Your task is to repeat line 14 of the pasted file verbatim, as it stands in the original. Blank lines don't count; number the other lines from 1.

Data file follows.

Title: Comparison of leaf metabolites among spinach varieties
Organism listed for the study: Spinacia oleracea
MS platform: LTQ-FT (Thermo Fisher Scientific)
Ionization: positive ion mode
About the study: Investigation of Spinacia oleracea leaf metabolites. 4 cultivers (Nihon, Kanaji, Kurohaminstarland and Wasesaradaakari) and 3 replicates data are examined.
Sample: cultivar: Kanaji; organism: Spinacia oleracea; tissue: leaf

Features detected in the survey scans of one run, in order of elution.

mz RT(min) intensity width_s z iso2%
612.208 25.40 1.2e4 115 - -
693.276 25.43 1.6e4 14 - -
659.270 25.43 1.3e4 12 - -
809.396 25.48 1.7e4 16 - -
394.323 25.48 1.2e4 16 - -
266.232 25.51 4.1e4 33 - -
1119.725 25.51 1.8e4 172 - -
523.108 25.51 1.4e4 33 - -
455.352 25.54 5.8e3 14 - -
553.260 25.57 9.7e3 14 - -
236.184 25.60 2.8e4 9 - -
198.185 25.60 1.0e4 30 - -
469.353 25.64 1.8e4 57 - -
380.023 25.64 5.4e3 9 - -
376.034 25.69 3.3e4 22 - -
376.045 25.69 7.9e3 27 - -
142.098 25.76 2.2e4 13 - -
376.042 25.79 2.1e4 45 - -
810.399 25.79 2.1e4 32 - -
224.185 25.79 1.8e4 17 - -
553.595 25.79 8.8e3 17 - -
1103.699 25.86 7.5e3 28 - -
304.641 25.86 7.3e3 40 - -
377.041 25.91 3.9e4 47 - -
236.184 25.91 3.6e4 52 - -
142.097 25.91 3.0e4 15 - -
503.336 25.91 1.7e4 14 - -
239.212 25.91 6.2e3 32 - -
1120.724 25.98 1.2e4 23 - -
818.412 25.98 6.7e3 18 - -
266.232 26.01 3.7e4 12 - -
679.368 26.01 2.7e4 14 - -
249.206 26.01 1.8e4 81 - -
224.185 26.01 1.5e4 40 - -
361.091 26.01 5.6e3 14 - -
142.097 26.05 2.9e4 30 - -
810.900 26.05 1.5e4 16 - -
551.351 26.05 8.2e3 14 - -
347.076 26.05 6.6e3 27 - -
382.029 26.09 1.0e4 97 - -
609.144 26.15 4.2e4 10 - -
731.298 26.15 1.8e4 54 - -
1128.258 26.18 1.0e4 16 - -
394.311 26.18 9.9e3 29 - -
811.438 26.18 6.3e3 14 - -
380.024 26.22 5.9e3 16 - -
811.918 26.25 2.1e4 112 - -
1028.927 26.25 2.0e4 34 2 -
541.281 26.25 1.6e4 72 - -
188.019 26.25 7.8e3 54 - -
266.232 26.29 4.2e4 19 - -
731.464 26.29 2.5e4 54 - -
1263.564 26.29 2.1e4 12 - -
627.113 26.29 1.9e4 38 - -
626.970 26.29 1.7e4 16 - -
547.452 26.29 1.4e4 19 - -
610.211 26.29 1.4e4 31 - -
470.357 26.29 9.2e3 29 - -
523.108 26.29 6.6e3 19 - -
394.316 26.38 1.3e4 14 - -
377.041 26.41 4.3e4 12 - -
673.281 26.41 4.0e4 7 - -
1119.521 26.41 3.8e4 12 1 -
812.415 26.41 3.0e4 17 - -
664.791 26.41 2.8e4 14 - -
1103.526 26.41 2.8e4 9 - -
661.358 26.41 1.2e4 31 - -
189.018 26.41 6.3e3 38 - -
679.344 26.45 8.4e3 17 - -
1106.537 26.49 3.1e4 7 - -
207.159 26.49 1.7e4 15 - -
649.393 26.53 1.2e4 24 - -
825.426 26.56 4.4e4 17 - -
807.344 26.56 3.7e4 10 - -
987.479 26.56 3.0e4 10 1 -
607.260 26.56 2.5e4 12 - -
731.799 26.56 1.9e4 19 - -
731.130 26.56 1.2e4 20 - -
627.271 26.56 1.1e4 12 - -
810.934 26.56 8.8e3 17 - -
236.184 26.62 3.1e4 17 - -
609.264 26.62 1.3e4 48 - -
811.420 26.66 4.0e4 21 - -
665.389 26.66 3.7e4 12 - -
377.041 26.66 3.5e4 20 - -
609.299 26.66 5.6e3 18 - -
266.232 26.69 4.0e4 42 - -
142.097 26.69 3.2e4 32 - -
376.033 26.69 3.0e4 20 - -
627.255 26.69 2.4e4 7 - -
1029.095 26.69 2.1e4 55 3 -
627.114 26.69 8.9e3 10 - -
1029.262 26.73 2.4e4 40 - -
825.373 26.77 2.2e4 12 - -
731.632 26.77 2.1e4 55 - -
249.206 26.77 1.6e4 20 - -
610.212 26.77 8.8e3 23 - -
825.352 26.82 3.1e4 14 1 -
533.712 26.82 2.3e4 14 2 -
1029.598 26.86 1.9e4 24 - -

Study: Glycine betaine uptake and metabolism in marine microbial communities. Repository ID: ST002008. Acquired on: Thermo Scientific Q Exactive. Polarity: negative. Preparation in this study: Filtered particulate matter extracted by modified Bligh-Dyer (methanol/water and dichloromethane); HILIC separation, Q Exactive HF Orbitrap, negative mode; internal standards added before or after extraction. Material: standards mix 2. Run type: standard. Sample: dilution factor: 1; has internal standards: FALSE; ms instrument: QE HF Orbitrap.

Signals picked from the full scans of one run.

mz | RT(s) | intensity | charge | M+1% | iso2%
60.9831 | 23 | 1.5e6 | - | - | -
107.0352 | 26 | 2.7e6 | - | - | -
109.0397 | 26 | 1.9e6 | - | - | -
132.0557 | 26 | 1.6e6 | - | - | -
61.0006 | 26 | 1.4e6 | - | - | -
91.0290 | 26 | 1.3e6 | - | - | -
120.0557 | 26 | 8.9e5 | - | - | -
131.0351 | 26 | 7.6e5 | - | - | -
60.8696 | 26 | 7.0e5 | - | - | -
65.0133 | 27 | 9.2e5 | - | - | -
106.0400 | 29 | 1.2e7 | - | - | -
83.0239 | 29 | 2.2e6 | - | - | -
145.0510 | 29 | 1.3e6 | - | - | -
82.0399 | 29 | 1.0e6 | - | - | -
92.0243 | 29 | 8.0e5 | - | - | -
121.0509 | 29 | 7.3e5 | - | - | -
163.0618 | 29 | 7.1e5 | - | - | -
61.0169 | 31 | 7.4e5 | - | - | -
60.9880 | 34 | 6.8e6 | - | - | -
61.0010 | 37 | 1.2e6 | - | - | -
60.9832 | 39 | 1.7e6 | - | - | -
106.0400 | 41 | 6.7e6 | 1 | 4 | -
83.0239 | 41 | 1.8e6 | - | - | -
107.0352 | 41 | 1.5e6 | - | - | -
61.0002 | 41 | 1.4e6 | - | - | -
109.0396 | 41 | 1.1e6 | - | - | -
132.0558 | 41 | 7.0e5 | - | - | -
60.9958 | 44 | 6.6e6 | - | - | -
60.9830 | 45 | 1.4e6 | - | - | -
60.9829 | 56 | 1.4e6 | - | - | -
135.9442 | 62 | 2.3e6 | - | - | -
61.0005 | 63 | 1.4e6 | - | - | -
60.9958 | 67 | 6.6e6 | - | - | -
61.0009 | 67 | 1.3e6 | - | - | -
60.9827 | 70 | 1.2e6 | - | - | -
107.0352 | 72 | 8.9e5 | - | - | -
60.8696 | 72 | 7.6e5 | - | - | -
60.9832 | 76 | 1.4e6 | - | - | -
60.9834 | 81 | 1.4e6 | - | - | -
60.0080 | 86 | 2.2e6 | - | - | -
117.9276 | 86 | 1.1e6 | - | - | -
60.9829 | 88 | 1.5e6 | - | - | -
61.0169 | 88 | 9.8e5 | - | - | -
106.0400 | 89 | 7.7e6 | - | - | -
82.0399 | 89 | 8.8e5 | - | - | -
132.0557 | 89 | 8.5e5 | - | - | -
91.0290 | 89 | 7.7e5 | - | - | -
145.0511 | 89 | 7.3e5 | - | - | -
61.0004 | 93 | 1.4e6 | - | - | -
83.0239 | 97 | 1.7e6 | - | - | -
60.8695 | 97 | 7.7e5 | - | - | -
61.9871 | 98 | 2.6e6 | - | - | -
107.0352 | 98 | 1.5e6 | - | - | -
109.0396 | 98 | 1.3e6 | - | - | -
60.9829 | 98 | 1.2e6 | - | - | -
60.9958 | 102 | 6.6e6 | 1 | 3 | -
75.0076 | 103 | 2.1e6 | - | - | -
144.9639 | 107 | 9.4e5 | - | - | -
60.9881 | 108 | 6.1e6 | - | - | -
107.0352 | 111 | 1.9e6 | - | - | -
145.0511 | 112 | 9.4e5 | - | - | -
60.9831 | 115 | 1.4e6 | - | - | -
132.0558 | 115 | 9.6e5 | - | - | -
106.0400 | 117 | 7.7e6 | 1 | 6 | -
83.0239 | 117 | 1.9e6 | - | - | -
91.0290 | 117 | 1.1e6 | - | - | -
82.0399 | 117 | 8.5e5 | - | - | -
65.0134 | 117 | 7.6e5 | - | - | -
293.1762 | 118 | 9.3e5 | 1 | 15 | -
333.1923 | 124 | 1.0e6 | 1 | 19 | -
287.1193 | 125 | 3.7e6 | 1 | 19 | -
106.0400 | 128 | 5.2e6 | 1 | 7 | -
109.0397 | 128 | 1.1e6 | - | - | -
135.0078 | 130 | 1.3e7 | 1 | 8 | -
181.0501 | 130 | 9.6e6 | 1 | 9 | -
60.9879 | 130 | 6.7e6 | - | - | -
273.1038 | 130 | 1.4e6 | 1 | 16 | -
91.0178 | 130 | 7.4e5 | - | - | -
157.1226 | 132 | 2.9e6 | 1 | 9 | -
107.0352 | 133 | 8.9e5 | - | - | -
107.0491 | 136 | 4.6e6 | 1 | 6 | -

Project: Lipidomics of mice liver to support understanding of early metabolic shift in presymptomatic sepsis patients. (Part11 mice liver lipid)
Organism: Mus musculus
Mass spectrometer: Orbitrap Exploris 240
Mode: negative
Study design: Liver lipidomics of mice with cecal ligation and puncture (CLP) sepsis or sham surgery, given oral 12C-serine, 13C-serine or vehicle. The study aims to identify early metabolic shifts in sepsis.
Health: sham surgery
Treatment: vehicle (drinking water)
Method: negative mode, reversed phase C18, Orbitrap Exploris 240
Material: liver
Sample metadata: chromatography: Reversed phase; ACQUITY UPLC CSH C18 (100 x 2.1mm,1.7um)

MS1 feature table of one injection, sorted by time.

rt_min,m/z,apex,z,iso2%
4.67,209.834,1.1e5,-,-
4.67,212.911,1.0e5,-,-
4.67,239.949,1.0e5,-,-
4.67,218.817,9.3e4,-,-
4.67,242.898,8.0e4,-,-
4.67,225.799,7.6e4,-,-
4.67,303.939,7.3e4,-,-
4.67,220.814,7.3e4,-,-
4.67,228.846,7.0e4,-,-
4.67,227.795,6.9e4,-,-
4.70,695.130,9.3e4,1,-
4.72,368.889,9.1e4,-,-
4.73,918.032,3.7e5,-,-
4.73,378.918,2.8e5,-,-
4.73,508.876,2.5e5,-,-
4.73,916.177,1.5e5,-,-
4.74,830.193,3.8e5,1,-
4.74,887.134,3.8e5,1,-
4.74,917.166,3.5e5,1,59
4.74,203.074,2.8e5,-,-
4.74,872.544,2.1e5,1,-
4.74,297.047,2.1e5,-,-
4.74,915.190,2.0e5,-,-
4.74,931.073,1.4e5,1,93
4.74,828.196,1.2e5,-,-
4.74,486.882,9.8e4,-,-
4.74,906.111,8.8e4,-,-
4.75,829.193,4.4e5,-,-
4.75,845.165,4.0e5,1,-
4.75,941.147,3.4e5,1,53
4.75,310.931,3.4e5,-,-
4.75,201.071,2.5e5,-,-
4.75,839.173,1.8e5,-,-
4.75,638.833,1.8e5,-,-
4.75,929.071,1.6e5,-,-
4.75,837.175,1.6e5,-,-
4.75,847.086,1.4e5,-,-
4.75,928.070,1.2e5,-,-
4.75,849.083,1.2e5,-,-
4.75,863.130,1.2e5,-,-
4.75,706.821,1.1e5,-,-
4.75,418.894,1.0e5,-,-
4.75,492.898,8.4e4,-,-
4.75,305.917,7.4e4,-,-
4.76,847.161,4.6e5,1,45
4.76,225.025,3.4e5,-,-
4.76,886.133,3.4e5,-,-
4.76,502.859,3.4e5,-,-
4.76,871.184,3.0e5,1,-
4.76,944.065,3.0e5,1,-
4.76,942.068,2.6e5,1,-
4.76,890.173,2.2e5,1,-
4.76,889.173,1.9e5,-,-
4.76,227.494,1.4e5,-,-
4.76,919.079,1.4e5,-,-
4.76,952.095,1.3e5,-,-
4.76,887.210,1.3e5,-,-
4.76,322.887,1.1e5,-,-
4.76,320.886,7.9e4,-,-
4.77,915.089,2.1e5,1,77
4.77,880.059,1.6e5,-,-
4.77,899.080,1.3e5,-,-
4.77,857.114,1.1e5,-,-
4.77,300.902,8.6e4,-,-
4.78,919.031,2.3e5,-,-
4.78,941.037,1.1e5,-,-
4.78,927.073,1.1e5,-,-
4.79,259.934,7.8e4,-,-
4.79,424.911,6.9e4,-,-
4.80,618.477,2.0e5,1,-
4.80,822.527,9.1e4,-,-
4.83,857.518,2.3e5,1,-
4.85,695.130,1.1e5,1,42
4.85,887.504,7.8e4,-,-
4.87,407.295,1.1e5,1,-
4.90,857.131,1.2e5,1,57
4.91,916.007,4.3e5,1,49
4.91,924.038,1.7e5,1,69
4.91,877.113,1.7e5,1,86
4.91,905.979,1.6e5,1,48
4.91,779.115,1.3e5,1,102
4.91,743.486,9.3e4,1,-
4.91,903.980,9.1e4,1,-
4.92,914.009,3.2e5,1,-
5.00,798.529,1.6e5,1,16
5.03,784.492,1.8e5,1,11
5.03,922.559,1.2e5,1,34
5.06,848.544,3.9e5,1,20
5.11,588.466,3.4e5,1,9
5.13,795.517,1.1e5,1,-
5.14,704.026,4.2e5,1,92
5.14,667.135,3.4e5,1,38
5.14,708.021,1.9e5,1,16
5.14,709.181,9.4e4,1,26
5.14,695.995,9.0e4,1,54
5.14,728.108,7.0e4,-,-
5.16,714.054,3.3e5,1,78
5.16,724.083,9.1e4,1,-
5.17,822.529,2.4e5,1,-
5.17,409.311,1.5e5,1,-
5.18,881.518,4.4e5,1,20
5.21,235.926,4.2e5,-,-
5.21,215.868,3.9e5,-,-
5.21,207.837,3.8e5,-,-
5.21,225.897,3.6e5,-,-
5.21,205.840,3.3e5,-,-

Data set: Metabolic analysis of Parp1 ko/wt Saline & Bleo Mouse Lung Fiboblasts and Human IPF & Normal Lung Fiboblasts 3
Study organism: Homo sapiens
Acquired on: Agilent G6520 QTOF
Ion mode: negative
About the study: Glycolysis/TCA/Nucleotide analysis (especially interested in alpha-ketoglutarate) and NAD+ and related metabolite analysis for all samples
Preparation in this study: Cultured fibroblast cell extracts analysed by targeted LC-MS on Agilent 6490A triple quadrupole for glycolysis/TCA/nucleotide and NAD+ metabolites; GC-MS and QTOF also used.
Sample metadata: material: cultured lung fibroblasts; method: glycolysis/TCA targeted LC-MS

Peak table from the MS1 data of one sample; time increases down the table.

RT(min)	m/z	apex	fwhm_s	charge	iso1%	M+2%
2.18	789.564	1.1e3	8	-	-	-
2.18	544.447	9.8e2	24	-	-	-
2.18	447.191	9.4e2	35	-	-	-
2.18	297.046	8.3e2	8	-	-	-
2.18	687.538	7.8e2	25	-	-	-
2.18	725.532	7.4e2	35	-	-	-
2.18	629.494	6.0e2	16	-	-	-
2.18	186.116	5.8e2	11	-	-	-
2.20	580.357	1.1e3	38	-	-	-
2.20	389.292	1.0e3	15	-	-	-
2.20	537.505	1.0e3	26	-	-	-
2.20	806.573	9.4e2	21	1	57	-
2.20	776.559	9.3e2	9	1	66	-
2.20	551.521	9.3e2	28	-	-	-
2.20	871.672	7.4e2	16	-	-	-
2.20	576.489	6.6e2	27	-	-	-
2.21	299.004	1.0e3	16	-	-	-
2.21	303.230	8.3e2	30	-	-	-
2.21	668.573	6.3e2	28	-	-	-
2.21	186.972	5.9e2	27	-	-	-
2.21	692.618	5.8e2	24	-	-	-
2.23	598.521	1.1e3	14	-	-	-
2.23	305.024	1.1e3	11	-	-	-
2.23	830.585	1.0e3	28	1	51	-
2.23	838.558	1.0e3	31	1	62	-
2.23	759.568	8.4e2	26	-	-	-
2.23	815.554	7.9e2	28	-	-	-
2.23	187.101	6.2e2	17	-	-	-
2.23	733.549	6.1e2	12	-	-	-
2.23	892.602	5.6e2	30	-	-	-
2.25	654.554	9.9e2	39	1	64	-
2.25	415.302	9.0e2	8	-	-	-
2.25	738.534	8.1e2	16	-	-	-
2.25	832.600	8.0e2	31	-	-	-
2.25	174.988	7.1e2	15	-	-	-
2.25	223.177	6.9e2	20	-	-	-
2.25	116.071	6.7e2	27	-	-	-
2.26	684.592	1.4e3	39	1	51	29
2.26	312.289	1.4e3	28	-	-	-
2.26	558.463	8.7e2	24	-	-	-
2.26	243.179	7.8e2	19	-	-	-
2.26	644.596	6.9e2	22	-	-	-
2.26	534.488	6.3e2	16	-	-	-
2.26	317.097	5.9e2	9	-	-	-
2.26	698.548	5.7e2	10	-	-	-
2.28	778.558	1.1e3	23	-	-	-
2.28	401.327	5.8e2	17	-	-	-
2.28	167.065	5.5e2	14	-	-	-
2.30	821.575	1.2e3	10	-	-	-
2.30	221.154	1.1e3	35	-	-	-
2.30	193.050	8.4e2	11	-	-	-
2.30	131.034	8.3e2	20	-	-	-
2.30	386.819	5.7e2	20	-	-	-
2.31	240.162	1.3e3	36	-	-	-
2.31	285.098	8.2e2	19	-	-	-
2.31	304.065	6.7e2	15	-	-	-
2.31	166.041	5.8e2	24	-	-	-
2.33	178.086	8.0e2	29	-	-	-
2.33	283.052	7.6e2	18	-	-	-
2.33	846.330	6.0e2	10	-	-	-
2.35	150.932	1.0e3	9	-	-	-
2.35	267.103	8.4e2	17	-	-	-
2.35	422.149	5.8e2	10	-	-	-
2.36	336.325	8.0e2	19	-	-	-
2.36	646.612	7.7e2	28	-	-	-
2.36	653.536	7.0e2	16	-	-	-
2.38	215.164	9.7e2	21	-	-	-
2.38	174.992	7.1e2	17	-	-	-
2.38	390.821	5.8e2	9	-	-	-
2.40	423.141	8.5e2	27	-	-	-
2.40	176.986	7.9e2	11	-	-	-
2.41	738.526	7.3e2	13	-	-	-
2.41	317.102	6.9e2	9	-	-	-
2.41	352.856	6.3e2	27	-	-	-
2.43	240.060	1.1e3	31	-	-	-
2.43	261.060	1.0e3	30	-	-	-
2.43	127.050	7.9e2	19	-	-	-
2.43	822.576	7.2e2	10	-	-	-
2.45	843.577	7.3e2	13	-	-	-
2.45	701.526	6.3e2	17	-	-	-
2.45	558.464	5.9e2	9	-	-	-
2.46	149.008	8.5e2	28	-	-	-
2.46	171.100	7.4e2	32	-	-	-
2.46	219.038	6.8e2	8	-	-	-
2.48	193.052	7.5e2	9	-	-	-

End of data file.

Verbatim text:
266.232 25.51 4.1e4 33 - -